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United States Wins WTO Steel Dispute with China

June 15, 2012


Washington, D.C. – United States Trade Representative Ron Kirk announced today that the United States has prevailed in a World Trade Organization (WTO) dispute regarding China’s imposition of anti-dumping and countervailing duties on grain-oriented flat-rolled electrical steel (GOES) from the United States. A WTO dispute settlement panel sided with the United States, finding that China conducted an investigation and applied duties in a manner inconsistent with numerous obligations under the Subsidies and Countervailing Measures Agreement, and Anti-Dumping Agreement. Ambassador Kirk applauded the WTO panel’s decision, lauding the ruling as a success in ensuring China’s compliance with its WTO commitments.

“Today’s victory is important not only for steelworkers in Pennsylvania and Ohio, but also for American farmers and workers in other sectors that export to China. The panel upheld our claims that China’s duties on U.S. exports of steel products failed to comply with many WTO rules. This decision sends another clear signal to China that it must do more to fulfill its WTO commitments, and that it will be held accountable to play by WTO rules," said Ambassador Kirk.

See a copy of the Panel’s report here:


On September 15, 2010, the United States requested dispute settlement consultations with China concerning its imposition of duties on GOES from the United States. U.S. manufacturers of GOES are located in Pennsylvania and Ohio, and the duties affect a substantial amount of United States trade in U.S. steel products. After consultations failed to resolve the matter, the WTO established the panel in March 2011.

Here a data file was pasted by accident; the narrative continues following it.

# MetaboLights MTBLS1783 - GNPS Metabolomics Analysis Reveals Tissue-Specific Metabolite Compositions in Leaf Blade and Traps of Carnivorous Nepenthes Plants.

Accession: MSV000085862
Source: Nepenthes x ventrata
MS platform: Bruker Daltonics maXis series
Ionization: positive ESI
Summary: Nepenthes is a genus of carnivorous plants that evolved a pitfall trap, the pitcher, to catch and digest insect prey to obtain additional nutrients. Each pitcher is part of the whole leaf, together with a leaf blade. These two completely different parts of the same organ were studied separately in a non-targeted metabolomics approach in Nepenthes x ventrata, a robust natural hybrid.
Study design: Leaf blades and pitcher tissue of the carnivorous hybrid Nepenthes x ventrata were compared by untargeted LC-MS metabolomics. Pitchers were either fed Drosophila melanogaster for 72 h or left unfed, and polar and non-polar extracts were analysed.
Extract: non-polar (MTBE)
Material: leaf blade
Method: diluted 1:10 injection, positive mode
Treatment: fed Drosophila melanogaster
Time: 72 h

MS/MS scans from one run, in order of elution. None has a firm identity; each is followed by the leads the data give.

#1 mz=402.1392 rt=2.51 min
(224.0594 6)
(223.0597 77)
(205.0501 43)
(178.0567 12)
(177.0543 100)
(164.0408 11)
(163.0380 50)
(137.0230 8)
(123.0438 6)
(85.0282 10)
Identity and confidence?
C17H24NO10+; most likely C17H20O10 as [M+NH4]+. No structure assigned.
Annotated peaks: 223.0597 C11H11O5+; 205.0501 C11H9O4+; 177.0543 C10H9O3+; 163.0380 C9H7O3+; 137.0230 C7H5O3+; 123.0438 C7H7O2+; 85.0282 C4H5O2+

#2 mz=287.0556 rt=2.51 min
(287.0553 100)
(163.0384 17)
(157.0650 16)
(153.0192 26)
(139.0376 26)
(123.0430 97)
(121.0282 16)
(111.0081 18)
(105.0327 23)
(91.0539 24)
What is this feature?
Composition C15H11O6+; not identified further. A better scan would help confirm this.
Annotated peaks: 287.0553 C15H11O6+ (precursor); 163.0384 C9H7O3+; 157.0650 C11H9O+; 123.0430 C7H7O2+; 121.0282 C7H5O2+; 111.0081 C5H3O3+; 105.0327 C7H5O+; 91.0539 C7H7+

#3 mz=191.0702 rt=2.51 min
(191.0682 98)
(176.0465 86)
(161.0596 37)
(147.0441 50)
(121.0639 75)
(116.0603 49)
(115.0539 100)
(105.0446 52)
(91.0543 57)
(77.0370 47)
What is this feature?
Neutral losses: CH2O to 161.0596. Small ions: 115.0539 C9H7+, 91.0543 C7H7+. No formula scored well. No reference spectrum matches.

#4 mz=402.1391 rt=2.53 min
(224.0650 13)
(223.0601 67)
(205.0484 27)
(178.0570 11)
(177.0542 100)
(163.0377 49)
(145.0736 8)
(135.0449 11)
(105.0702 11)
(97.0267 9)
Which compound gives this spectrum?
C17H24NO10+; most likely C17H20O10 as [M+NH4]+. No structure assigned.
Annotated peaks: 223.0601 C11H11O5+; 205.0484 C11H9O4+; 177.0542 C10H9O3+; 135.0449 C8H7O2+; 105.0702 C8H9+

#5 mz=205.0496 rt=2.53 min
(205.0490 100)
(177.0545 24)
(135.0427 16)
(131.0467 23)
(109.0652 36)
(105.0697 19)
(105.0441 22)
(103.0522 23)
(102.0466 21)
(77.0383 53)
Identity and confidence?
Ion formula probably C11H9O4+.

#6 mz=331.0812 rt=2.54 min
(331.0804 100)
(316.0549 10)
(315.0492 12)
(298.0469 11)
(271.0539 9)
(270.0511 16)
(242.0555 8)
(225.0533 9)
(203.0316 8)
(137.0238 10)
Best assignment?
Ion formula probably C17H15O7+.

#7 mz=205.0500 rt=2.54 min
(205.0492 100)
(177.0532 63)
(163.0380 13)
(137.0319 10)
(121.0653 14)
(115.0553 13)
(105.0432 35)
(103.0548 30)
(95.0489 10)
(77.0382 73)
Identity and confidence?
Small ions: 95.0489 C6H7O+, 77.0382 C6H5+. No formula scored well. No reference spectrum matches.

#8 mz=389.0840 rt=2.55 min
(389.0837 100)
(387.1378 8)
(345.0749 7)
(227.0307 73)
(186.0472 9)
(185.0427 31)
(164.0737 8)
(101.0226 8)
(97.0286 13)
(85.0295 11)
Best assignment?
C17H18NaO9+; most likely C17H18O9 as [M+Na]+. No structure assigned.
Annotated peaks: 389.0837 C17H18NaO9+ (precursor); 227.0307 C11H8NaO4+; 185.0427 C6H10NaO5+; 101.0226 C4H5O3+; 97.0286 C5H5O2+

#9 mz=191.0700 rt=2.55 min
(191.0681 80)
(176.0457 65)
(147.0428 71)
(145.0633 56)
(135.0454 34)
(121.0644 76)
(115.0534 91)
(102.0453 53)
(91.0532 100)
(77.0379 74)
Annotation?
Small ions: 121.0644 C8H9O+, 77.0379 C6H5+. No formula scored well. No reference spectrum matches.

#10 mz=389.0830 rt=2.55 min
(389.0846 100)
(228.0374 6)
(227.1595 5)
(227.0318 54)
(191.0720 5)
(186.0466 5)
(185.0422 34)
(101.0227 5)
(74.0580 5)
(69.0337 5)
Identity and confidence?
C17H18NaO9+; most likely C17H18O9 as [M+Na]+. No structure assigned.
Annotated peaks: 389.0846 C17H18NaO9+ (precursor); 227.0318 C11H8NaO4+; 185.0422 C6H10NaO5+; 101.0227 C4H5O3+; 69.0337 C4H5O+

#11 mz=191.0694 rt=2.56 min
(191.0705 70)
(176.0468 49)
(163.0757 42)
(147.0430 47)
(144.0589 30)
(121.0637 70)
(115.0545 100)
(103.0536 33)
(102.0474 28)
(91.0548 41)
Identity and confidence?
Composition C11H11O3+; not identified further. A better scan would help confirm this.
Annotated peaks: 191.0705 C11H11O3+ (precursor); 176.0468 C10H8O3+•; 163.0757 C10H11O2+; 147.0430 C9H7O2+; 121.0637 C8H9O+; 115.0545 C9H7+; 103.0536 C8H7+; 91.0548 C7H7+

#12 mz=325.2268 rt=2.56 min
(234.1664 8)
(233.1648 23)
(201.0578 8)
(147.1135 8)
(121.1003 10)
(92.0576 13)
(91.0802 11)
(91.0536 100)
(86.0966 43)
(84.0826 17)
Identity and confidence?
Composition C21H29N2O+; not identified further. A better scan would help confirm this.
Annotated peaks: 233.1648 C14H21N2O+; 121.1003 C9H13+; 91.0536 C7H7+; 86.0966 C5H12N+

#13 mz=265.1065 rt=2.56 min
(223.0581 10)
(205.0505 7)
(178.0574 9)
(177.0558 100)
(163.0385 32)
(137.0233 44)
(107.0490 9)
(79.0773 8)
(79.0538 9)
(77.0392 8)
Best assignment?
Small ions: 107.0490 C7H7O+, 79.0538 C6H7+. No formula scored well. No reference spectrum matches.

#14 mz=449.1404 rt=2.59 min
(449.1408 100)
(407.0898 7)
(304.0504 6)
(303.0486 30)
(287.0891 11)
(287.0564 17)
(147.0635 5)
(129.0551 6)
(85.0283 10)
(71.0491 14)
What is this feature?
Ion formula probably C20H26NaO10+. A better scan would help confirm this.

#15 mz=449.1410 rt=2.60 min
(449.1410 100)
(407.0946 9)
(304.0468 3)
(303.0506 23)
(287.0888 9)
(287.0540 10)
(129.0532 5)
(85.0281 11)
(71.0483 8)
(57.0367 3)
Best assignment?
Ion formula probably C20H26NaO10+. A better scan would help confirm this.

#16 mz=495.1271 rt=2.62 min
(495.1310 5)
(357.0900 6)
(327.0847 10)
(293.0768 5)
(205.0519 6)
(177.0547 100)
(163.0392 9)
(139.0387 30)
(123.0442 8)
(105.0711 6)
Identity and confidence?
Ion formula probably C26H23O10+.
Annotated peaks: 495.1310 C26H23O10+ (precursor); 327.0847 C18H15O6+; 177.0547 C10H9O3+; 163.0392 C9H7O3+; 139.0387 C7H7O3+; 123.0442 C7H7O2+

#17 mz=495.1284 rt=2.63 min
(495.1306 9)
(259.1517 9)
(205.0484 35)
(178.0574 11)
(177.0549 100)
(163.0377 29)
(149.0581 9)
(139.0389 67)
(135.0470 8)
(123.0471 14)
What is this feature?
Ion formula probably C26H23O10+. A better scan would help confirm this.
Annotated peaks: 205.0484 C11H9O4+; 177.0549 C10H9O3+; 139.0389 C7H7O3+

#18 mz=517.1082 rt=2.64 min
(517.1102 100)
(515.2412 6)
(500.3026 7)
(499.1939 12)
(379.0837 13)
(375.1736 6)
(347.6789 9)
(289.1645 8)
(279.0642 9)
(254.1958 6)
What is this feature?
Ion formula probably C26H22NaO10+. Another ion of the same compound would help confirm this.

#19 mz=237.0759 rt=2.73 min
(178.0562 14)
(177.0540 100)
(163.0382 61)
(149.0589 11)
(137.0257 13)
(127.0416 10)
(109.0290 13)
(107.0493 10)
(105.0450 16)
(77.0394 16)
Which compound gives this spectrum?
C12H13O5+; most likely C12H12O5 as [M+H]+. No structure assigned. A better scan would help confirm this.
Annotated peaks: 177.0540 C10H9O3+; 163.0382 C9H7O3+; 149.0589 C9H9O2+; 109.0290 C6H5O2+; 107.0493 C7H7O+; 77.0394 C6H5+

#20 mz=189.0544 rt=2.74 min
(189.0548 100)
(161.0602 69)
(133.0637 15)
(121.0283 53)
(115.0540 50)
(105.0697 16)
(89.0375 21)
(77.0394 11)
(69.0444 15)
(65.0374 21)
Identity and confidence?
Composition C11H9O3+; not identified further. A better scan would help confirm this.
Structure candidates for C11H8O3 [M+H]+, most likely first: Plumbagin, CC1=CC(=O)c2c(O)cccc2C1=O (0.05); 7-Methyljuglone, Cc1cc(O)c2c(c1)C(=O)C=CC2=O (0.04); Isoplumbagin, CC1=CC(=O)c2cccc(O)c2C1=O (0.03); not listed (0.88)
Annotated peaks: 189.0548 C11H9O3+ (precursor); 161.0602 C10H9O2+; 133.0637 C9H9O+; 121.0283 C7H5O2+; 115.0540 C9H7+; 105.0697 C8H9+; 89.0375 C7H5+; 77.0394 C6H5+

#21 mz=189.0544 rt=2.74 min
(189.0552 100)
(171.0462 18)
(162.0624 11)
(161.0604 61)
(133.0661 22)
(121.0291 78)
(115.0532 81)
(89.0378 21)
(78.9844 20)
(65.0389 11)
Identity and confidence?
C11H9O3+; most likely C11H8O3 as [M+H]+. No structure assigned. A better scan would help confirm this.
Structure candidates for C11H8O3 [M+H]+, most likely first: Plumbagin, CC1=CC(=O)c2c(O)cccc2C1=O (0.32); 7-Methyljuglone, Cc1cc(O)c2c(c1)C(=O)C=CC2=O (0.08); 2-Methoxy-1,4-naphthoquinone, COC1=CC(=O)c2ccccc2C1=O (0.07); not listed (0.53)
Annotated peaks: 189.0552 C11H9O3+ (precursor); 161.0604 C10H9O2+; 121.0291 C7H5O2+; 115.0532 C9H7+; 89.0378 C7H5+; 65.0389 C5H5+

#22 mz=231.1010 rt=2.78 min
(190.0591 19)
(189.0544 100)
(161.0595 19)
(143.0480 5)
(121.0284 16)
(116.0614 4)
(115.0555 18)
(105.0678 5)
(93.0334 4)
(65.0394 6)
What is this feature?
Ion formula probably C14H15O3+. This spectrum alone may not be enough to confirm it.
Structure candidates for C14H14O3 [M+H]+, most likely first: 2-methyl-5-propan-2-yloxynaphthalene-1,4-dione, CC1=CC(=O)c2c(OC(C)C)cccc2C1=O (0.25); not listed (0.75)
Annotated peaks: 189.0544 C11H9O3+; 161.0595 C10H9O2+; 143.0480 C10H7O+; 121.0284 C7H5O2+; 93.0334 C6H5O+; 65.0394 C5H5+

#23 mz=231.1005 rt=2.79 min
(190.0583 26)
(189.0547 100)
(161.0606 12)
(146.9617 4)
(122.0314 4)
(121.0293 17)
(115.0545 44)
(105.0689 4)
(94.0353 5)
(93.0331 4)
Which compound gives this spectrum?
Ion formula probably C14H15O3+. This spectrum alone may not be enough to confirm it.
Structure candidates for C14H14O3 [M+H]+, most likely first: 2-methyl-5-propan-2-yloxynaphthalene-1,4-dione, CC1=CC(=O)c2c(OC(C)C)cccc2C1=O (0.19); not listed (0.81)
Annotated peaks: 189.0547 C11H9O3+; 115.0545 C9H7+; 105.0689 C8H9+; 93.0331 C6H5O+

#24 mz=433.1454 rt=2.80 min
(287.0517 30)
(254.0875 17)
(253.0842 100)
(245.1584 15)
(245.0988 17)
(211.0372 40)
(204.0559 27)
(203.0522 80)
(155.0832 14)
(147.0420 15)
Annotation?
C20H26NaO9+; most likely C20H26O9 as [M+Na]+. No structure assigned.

The United States alleged that China improperly initiated countervailing duty investigations involving several U.S. laws. The United States also challenged the manner in which China conducted its investigation, alleging that China violated numerous procedural and due process obligations, impairing the ability of the United States and U.S. companies to defend their interests. The United States also alleged that China’s finding of injury to its domestic industry was unsupported by the evidence on the record.

The Panel’s favorable decision regarding China’s unfair anti-dumping and countervailing duties on U.S.-manufactured GOES is notable in many regards. The decision confirms that China must do more to meet its transparency and due process commitments. This decision also carries the potential to strengthen future challenges to China’s trade remedy tactics. The Panel found that China breached its WTO obligations by:

• Initiating countervailing duty investigations based on insufficient evidence;

• Failing to provide non-confidential summaries of Chinese submissions containing confidential information;

• Calculating the subsidy rates for U.S. companies in a manner unsupported by the facts;

• Calculating the “all others” subsidy and dumping rates without a substantiated basis;

• Failing to provide an adequate explanation of its conclusions;

• Failing to disclose essential facts underlying its conclusions;

• Failing to objectively examine the evidence on the record; and

• Making unsupported findings of injury to China’s domestic industry.